Researchers have found that dendrites or receptor sites in the brains of teens are more sensitive to neurotransmitters like dopamine (pleasure seeking) and oxytocin (social rewards). These receptor sites have their antennae up or are alert for possible rewards or sensation seeking events. What Temple U found in a study using a video game to assess teen’s ability to make judgments based on risk, was that teens made very similar judgements as to those of adults, but only when they were playing the game alone. When another teen was in the room the results were different. Teens took more risks when they knew another teen was watching. It appears that the social perk of beating the game was more important than taking their time to come out ahead. Teens are wired to seek the social rewards.

Researchers concluded that risk taking, is not just a part of adolescence, but maybe the critical element that pushes kids to start something new, to move out of the house they grew up in, to meet more people and make new friends. It appears that risk taking is central in the development of who we are and who we want to be.

Brain activity hinges on Axons sending messages to Dendrites and as we get older the Myelin Sheath, a milky white substance helps those connections grow stronger. It works like muscle memory. The more we do something and repeat the action, the less we have to think about it. For instance, when we first learn to drive a car we have to think about everything from the ignition, to the mirrors. But after driving for years we can drive the whole way to work and not really remember how we got there! But when forming new connections the brain needs a little bravado to move and create new links. This is the growing and the pruning process of brain development in adolescence. It is awkward and mistakes happen. That is part of the growing and pruning. Those are the growing pains.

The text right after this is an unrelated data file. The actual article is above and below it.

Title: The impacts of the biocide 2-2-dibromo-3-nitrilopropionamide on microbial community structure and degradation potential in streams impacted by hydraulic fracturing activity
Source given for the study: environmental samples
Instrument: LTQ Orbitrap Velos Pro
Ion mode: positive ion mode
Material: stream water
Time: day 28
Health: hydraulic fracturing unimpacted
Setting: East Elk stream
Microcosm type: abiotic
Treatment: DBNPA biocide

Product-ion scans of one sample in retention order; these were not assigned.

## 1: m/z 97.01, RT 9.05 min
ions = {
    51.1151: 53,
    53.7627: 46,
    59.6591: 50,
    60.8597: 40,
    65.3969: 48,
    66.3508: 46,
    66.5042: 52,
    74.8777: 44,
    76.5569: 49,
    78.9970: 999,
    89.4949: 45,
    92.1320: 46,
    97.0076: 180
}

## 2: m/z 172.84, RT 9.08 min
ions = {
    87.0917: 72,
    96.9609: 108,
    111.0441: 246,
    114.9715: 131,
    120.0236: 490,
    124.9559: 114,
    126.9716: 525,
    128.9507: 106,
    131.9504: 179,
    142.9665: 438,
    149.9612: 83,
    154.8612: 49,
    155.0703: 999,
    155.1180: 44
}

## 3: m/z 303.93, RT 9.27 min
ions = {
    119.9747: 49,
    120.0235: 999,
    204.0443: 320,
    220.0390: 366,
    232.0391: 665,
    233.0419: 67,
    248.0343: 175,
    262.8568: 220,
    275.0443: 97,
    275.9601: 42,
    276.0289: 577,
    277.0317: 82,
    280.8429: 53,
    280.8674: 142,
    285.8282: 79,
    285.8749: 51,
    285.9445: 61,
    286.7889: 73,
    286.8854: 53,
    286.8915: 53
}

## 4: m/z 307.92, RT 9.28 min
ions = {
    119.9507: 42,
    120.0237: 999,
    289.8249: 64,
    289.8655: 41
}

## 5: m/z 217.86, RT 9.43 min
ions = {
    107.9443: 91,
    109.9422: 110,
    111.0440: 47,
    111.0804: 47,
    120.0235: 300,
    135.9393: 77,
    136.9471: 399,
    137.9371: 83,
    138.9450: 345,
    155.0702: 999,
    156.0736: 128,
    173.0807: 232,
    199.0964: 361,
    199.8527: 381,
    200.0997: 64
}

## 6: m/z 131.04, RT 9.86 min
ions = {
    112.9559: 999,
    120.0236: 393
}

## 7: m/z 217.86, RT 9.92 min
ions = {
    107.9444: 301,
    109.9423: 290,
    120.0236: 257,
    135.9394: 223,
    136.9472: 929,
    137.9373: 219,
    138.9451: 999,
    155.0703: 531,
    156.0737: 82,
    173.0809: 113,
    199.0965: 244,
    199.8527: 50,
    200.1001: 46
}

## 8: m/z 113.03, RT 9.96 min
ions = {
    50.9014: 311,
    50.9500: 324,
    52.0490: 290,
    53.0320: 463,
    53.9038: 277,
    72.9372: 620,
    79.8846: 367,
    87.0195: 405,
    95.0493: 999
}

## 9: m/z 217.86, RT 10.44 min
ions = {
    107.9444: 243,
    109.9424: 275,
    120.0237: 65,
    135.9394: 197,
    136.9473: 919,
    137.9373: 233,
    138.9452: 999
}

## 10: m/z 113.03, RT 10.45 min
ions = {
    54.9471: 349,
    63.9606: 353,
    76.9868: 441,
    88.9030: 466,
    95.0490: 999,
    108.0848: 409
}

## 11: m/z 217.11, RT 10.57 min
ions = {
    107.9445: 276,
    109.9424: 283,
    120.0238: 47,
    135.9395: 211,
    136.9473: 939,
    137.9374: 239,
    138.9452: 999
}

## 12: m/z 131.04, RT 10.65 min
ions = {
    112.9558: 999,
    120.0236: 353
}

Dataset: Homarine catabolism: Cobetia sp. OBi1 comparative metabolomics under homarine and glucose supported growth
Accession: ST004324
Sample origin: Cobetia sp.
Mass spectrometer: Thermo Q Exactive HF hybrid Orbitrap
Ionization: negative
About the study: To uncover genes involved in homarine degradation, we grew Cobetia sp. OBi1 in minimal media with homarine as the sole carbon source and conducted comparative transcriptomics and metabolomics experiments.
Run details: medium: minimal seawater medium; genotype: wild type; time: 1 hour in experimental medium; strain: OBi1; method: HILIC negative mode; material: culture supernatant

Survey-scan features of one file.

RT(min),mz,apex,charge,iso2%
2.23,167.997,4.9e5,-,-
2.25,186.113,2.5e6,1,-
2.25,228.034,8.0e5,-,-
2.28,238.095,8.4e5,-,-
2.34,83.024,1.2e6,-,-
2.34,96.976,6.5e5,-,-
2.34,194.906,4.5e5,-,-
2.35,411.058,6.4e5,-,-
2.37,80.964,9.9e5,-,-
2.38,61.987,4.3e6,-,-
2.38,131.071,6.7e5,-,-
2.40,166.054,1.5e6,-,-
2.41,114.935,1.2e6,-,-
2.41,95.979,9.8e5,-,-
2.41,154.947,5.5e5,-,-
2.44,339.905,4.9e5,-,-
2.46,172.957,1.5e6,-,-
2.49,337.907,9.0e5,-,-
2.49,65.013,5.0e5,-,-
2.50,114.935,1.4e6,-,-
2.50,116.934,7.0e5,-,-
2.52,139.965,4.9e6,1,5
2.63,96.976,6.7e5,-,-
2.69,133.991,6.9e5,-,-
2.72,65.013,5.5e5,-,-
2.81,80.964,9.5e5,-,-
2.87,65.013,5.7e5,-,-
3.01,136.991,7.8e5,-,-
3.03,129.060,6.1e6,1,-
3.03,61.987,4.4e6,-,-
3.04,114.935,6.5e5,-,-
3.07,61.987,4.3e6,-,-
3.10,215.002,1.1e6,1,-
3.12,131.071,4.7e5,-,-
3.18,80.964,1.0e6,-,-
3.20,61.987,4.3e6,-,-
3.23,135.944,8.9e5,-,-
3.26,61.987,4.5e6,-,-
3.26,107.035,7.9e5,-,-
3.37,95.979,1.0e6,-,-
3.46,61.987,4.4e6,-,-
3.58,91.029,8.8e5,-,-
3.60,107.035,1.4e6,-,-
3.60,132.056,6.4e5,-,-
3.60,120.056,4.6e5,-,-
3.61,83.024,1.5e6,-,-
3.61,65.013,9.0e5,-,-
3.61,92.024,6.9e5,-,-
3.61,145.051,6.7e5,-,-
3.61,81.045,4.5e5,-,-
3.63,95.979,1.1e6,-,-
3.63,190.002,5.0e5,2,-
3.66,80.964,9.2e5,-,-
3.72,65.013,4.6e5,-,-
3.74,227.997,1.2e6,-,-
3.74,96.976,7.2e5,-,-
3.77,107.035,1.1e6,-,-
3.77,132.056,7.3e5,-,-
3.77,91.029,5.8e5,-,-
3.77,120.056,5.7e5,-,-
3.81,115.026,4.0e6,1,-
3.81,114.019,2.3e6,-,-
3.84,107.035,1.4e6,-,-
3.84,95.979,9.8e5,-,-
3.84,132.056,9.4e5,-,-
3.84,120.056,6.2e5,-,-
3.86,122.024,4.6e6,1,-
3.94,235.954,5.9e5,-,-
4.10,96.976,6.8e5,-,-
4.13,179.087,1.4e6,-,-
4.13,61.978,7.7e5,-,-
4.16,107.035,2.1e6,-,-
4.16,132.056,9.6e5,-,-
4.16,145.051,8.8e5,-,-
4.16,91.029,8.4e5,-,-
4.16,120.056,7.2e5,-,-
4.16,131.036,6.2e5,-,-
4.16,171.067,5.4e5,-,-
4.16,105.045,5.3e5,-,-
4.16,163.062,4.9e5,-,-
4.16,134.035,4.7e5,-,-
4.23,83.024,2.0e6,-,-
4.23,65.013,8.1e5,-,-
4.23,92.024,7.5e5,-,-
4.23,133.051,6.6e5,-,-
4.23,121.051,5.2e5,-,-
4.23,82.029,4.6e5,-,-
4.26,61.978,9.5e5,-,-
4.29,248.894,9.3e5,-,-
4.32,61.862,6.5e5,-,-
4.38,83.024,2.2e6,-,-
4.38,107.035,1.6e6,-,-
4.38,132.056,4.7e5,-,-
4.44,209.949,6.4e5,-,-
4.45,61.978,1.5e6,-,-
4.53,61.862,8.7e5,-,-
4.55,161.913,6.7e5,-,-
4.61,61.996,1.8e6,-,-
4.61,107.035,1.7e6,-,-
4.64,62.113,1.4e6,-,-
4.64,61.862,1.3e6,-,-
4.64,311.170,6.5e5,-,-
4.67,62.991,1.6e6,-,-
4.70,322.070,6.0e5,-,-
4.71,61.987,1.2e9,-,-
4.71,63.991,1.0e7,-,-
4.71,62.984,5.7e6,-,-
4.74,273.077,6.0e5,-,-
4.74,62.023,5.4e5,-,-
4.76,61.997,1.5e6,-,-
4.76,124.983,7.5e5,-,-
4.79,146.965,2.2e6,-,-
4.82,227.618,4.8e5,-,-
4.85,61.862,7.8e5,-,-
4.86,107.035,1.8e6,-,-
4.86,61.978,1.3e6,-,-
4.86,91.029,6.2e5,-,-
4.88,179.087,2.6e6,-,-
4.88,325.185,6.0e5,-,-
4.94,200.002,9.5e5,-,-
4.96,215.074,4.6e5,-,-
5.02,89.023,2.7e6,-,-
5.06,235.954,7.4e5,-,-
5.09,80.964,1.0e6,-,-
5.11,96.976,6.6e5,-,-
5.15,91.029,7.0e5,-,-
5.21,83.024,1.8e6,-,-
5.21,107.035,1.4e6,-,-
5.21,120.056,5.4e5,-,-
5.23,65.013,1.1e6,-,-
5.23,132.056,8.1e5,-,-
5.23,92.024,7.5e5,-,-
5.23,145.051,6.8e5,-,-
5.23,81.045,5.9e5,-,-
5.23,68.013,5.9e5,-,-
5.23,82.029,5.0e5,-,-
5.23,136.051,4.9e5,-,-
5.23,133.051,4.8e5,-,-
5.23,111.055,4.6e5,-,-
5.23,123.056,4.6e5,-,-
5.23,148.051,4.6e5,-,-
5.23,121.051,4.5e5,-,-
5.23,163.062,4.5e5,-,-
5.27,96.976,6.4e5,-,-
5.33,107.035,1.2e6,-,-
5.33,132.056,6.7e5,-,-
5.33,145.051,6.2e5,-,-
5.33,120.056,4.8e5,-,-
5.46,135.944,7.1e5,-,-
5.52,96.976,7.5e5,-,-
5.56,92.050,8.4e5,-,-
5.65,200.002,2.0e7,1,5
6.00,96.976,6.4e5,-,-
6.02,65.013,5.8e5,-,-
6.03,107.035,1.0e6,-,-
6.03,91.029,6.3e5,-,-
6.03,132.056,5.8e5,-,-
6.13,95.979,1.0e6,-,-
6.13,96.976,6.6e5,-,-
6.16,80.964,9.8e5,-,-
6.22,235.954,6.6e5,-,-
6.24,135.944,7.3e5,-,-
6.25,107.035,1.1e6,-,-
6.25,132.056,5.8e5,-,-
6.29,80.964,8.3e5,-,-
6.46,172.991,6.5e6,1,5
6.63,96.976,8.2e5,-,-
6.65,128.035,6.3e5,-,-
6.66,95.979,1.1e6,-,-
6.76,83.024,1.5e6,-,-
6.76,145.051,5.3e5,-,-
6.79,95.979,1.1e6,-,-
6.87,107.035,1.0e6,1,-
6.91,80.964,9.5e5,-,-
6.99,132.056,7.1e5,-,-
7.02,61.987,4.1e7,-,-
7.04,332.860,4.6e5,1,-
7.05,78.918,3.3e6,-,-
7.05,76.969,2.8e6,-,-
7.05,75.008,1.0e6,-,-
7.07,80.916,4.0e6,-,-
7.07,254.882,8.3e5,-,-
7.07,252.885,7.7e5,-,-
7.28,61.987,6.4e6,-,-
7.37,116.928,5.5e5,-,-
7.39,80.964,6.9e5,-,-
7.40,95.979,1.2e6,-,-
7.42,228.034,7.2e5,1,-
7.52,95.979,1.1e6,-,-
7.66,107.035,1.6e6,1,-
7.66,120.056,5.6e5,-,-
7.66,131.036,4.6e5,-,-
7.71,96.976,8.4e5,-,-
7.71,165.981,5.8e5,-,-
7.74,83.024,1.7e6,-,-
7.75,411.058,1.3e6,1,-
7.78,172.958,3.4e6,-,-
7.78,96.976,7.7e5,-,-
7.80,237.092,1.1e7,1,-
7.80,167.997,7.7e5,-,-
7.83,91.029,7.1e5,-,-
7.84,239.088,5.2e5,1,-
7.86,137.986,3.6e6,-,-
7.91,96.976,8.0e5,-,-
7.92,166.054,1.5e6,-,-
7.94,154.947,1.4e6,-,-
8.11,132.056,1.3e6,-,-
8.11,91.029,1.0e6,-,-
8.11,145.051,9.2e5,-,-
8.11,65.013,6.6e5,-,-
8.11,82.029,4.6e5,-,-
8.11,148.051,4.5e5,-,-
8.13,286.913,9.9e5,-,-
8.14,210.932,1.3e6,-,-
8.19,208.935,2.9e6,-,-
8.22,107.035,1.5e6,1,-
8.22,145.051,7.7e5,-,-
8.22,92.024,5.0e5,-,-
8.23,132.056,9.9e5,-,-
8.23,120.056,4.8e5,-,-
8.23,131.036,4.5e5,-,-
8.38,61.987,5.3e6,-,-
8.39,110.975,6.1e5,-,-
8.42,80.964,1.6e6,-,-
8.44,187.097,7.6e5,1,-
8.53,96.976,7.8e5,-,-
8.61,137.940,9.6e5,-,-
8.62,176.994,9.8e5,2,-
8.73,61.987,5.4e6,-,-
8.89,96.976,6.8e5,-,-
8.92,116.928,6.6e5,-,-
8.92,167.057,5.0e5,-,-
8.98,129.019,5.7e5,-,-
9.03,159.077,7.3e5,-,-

Youth is more willing to take risks because the brain is designed to encourage that for growth, adaptation and learning. That is not so say that it is not painful, for you or your child. Being aware of how the brain works helps us understand our kids better. And that leads to better relationships.

 

Issues for Teens

http://www.clotheslineproject.org/teendatingviolencefacts.pdf Teen Dating Violence Stats

The American Bar Assn. conducted a National Teen Dating Violence Prevention Initiative in 2006 and compiled current stats among teens.

http://www.safehorizon.org/images/uploads/misc/1297797123_10%20signs%20that%20you%20may%20be%20experiencing%20relationship%20abuse.pdf Signs of an Abusive Relationship

Look at the warning signs and suggestions on how to seek help if you think you may be in an abusive or destructive relationship.

https://docs.google.com/presentation/d/1vpLwg3YqoyJAGfIi36i8WYZYUM7bFCSPbE12oKo6iFM/edit?pli=1#slide=id.p Healthy and Abusive Relationships for Teens

Tips for how to tell if you are in a healthy supportive realationship, as well as, signs that you may be in an abusive relatioship. Tips for getting outside help are included.

http://kidshealth.org/teen/your_mind/mental_health/cutting.html Concerns around Cutting

Cutting and other Self-Injurious behaviors can be a sign that your teen is overwhelmed with emotions that they are not able to cope with. This article has information for teens and parents.